China exit may be a setback for Google’s strategy, stock

Leaving China will close key avenue of future growth

Reuters
22 March 2010

An exit from China’s search market could mark a setback not only for Google Inc’s global business strategy but for a stock that has long been synonymous with virtually limitless growth opportunities.

After nearly six years of tantalising Wall Street with its unbridled potential, Google is for the first time threatening to close off a key avenue of future growth if it shuts down its operations in China, the world’s largest Web market by users.

For the investors that have long celebrated Google’s status as one of the tech industry’s leading growth stocks, the situation in China is cause for some re-evaluation.

‘It hurts the multiple people are willing to pay for Google if they don’t have the China opportunity,’ said Aaron Kessler, an analyst at Kaufman Brothers.

Since Google said in mid-January that it intends to stop censoring search results in China, the stock has fallen roughly 6.3 per cent, closing at $560.0 last Friday and wiping away about US$11.6 billion in market capitalisation. During the same period, the Nasdaq has gained 3.4 per cent.

The Google sell-off occurred even as Wall Street’s near-term financial expectations for the Internet company have improved. During the past two months, the average analyst estimate for Google’s revenue and earnings per share next year have risen 3.1 per cent and 2.3 per cent respectively, according to Thomson Reuters StarMine.

Google dominates the search market in the US and most other countries in the world, but it is a distant second in China, where local powerhouse Baidu Inc is the top dog.

Since Google’s announcement that it could pull out of China, Baidu’s shares have surged 44.5 per cent.

Baidu trades at 41 times forecast 2011 earnings, whereas Google trades at just under 18 times next year’s earnings.

China already has more Internet users than any country and will become the world’s largest online ad market at some point, said RBC Capital Markets analyst Ross Sandler.

‘So walking away from that upside is a real problem if you’re Google and if you’re a Google shareholder,’ he said.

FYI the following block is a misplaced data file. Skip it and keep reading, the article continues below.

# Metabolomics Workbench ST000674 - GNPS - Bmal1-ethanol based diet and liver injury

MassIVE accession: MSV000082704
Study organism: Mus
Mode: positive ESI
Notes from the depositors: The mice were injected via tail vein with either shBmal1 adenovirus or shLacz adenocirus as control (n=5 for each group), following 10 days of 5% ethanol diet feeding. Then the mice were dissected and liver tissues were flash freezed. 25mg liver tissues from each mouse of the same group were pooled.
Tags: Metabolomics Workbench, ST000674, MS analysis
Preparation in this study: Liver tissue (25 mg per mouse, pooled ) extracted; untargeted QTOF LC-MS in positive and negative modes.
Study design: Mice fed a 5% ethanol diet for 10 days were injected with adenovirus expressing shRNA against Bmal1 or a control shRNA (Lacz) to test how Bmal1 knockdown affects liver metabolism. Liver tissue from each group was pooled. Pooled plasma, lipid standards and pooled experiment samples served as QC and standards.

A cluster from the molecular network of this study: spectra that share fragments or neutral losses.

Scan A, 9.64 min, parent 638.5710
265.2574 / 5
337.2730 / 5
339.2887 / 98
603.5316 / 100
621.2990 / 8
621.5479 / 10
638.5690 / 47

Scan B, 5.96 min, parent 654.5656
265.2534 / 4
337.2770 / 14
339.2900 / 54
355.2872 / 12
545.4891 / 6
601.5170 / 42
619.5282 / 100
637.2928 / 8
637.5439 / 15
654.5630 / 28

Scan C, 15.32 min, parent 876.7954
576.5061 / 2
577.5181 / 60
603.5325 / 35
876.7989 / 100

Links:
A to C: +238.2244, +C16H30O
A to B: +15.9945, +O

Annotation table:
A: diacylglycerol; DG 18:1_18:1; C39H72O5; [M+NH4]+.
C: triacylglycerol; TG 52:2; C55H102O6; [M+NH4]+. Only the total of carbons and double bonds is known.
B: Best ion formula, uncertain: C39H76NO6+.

To what extent Google walks away from China is still unclear.

Google has been negotiating with the Chinese government about operating an uncensored search engine in the country, but few expect it to succeed. A report in the China Business News last week said that Google could make an announcement about its future in the country today.

Many analysts believe that Google will seek alternative ways to play in the Chinese search market even if, as it seems increasingly likely, the company opts to pull the plug on Google.cn, its censored Chinese-language search site.

It is possible that Google could create a new Chinese-language search site based outside mainland China and the government’s strict regulations about acceptable content. As it is, Web surfers can already get localised search results for various countries, translated into different languages including Chinese, directly on the flagship Google.com site.

Of course, only the tech savvy in China can access sites based outside the country and its Web filtering firewall.

And it’s unclear to what extent Chinese advertisers would be able to access the self-service ad system that Google offers.

‘Obviously the opportunity is smaller without Google.cn, but it’s not zero,’ said Pacific Crest Securities analyst Steve Weinstein.

Google’s Android smartphone operating system is also likely to play a large role in the company’s future in China.

While Google gives Android away to cellphone manufacturers for free, the software provides a way for Google to reach consumers directly and to potentially offer ads and other money- making services that are not as politicised as search.

Google’s current business in China accounts for a tiny slice of the company’s US$24 billion in annual revenue. Analyst estimates of Google’s annual revenue in China range from US$300 million to roughly US$600 million.

While the situation in China is a setback to Google’s long-term business goals, some analysts said that the company has enough other opportunities to retain its status as a growth stock.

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